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Anxiety and Addiction: Each Fueling the Other

Last updated: 05/6/2019
Author: Addictions.com Medical Review

Reading Time: 3 minutes

You may already know that mental health disorders are common among those who are addicted, but there’s something even more prevalent amongst drug and alcohol abusers: anxiety.

Those with anxiety and panic disorders are already on unstable ground. They feel on edge all the time, and they worry constantly. Add addiction into the mix and things quickly spiral out of control.

Anxiety and Addiction Feed Each Other

Here are some of the ways that anxiety and addiction feed off one another.

Isolation

When you suffer from extreme anxiety, the idea of going places can easily become overwhelming due to the fear of having a panic attack. That means that many who suffer from panic attacks and other anxiety disorders tend to isolate themselves and avoid social situations. And addiction feeds on isolation.

Trouble Maintaining Relationships

Anxiety and Addiction

People with anxiety and addiction tend to isolate themselves and push others away.

Another aspect of addiction and anxiety that makes people succumb to both is that many of these individuals have difficulty maintaining supportive relationships.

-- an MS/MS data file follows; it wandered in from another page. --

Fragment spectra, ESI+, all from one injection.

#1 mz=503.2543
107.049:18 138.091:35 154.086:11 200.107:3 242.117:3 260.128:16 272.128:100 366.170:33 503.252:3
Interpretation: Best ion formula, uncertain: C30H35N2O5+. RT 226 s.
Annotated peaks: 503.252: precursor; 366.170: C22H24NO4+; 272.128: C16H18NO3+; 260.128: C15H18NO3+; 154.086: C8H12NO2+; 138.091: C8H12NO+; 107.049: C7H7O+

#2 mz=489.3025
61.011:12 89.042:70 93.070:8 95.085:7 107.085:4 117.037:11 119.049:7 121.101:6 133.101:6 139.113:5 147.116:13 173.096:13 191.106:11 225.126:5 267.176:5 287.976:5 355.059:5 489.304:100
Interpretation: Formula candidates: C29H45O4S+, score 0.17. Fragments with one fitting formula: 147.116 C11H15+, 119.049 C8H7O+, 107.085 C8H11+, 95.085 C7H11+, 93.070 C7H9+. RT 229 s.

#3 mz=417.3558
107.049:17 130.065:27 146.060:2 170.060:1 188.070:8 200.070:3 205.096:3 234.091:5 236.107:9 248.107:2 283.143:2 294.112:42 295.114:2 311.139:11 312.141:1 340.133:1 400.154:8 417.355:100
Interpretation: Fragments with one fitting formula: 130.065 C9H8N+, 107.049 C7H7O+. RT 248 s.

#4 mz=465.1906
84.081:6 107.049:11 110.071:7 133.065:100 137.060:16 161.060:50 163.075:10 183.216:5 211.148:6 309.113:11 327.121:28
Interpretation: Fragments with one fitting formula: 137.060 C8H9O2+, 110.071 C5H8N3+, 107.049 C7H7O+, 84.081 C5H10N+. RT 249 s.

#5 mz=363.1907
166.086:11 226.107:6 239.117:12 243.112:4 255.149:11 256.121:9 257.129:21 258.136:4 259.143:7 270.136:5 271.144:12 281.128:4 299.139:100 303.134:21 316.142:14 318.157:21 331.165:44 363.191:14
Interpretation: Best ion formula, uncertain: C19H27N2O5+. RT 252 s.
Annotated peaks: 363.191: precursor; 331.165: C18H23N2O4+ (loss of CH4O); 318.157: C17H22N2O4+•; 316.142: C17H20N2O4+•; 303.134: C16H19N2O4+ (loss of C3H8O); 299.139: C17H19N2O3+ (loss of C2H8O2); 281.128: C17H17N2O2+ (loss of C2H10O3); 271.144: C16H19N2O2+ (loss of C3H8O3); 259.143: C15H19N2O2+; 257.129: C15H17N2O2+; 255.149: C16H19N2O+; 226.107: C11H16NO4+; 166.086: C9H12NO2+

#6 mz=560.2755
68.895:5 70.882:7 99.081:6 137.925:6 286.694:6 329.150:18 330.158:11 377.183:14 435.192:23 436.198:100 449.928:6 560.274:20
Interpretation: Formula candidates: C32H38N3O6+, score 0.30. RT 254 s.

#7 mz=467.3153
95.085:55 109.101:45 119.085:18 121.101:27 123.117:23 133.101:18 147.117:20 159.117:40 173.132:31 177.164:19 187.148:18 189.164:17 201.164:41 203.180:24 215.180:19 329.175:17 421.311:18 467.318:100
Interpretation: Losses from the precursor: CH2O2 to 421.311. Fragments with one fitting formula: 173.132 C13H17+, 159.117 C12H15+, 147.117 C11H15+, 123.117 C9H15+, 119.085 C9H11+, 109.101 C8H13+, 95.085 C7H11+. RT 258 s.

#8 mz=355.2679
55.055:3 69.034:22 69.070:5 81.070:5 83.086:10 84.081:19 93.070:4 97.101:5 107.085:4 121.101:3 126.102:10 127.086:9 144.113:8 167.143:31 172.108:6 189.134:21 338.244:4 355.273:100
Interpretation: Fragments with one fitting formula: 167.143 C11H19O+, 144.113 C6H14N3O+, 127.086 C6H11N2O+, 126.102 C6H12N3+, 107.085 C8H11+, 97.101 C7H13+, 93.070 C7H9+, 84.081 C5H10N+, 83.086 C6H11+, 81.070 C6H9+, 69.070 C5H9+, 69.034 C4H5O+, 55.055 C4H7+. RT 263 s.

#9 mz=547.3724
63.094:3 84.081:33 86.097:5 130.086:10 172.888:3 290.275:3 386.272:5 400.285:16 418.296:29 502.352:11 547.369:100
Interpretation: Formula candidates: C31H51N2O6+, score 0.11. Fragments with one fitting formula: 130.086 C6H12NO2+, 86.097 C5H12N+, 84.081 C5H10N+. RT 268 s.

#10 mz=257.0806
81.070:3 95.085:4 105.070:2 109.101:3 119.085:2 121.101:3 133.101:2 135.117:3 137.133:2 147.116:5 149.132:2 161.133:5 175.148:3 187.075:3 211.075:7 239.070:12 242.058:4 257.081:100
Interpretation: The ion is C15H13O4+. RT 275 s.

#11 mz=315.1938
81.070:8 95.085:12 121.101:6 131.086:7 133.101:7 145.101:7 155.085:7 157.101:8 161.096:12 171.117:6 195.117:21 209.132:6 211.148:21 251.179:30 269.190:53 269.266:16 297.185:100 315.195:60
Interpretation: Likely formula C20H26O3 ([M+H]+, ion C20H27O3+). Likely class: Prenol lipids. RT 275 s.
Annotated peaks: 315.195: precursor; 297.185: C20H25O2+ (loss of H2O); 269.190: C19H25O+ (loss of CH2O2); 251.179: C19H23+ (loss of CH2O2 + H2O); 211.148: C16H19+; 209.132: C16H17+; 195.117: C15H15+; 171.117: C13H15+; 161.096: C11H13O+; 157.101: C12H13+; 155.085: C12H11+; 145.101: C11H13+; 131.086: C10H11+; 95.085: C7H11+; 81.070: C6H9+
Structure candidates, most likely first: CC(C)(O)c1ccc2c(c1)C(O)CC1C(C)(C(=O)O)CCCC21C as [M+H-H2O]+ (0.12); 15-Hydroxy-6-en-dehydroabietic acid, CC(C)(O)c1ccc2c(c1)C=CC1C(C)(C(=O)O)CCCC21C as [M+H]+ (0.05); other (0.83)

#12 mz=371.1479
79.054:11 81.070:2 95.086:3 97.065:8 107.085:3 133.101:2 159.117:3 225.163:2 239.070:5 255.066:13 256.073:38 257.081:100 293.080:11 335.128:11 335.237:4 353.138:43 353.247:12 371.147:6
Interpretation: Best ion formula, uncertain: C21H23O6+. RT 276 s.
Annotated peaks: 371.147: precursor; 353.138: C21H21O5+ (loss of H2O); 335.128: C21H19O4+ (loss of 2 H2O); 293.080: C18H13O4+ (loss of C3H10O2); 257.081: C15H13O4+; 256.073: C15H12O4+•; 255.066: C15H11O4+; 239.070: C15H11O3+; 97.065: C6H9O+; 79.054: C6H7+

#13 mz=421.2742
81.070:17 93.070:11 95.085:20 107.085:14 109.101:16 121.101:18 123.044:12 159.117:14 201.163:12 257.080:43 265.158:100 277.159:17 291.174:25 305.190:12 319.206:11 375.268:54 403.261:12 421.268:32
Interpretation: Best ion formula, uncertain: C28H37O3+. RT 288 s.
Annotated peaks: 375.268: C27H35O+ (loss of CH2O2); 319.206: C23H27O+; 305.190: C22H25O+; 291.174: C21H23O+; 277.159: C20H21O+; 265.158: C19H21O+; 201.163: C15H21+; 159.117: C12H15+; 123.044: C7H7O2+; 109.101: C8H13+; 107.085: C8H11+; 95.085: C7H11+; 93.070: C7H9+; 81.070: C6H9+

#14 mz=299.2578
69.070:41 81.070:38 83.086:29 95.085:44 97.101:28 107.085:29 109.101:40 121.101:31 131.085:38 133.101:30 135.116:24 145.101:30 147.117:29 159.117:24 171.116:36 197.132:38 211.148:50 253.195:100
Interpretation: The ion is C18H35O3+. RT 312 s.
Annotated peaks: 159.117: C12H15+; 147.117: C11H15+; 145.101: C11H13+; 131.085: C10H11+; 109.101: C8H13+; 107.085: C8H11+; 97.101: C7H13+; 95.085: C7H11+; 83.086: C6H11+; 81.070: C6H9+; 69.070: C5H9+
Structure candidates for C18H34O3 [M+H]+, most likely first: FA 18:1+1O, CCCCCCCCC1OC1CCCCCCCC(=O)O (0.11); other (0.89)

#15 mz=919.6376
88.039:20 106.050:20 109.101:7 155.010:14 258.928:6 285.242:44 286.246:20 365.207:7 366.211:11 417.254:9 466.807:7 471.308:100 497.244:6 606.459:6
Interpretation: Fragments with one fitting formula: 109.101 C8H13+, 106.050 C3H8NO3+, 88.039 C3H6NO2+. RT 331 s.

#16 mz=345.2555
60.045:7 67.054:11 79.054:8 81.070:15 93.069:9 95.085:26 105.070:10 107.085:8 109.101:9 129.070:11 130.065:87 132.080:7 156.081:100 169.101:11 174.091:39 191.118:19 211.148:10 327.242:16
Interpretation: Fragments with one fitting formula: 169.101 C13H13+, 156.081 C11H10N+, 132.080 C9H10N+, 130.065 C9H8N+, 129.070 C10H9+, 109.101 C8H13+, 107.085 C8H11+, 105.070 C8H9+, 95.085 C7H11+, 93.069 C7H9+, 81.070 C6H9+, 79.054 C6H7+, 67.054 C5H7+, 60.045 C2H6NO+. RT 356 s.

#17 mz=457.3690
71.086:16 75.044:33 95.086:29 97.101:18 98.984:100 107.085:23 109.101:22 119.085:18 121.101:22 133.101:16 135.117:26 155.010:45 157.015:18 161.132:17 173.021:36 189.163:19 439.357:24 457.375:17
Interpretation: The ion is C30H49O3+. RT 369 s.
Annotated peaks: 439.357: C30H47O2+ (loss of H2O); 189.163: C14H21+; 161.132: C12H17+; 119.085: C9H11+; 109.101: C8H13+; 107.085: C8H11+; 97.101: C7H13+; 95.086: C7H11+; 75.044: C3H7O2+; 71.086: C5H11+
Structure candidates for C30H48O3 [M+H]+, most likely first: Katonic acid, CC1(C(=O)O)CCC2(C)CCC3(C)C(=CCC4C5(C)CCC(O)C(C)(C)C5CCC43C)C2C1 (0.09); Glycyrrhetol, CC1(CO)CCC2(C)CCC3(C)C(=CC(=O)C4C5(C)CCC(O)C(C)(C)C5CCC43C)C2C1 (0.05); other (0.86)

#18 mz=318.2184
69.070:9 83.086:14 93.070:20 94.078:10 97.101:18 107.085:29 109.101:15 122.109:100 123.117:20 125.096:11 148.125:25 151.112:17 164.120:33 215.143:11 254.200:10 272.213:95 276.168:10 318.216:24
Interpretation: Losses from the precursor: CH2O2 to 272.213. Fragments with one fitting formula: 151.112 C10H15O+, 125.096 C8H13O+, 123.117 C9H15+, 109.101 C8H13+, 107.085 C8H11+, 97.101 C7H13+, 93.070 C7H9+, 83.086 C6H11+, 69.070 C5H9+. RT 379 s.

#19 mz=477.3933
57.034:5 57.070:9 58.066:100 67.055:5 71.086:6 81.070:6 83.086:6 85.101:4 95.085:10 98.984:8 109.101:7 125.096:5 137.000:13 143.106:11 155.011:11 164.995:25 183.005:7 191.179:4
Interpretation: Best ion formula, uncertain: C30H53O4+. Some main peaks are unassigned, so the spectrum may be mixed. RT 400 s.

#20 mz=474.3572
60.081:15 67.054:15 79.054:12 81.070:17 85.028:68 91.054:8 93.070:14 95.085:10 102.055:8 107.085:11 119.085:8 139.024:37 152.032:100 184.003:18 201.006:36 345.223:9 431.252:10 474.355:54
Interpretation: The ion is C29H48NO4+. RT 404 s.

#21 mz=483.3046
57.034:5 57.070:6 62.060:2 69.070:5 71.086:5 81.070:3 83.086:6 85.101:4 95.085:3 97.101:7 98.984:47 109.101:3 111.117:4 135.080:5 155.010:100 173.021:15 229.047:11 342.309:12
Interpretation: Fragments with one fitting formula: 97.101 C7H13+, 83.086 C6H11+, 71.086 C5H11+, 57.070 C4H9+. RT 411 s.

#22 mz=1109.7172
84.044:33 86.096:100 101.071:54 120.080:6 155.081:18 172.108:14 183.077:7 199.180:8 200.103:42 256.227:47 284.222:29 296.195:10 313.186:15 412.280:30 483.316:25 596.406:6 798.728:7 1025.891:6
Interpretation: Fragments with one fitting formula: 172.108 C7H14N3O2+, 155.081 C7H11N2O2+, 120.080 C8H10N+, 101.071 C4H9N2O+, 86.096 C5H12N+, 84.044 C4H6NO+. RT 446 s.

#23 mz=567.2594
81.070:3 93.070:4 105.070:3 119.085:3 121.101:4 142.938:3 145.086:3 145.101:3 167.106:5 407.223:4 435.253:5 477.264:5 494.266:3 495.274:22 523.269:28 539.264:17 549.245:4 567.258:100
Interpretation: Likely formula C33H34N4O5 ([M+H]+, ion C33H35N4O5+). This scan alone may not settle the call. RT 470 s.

For those with anxiety, there’s always a fear for reaching out, and for those with addiction, people tend to be pushed away. Yet without a support system in place, it gets harder and harder to overcome either issue.

Self Medication

For many of those with anxiety issues, the draw to drugs and alcohol has more to do with self-medication than with getting high. Drugs and alcohol can seem to calm the mind and give the confidence that isn’t possible when sober.

While this can seem like a great short term solution, in the long run, drugs and alcohol make anxiety and panic disorders worse.

The Limbic System

If you’ve never heard of the limbic system, it’s time to learn. The limbic system is part of the body’s flight or fight mechanism, which is where the anxiety stems from. Thousands of years ago, human threats were often life or death; it was a herd of stampeding buffalo or a tribe of unfriendly enemies and the body needed a quick and efficient system for preparing you to fight for your life or run for it.

Yet today’s stressors aren’t life-threatening. They involve rush hour traffic and getting screamed at by your boss in front of a room full of coworkers. While uncomfortable, neither is life-threatening and the body’s natural response, to make you fight or run away, is no longer effective and turns into anxiety.

The limbic system is also the body’s reward center and where addiction occurs. Throughout a series of interactions, all drugs increase the amount of dopamine present in the limbic system. This creates euphoria, feelings of well-being, and the concept of being high.

Over time, the limbic system stops producing the normal amount of dopamine to counteract the drugs in the system, and suddenly, when you don’t have the drug, your brain crash due to chemical imbalance.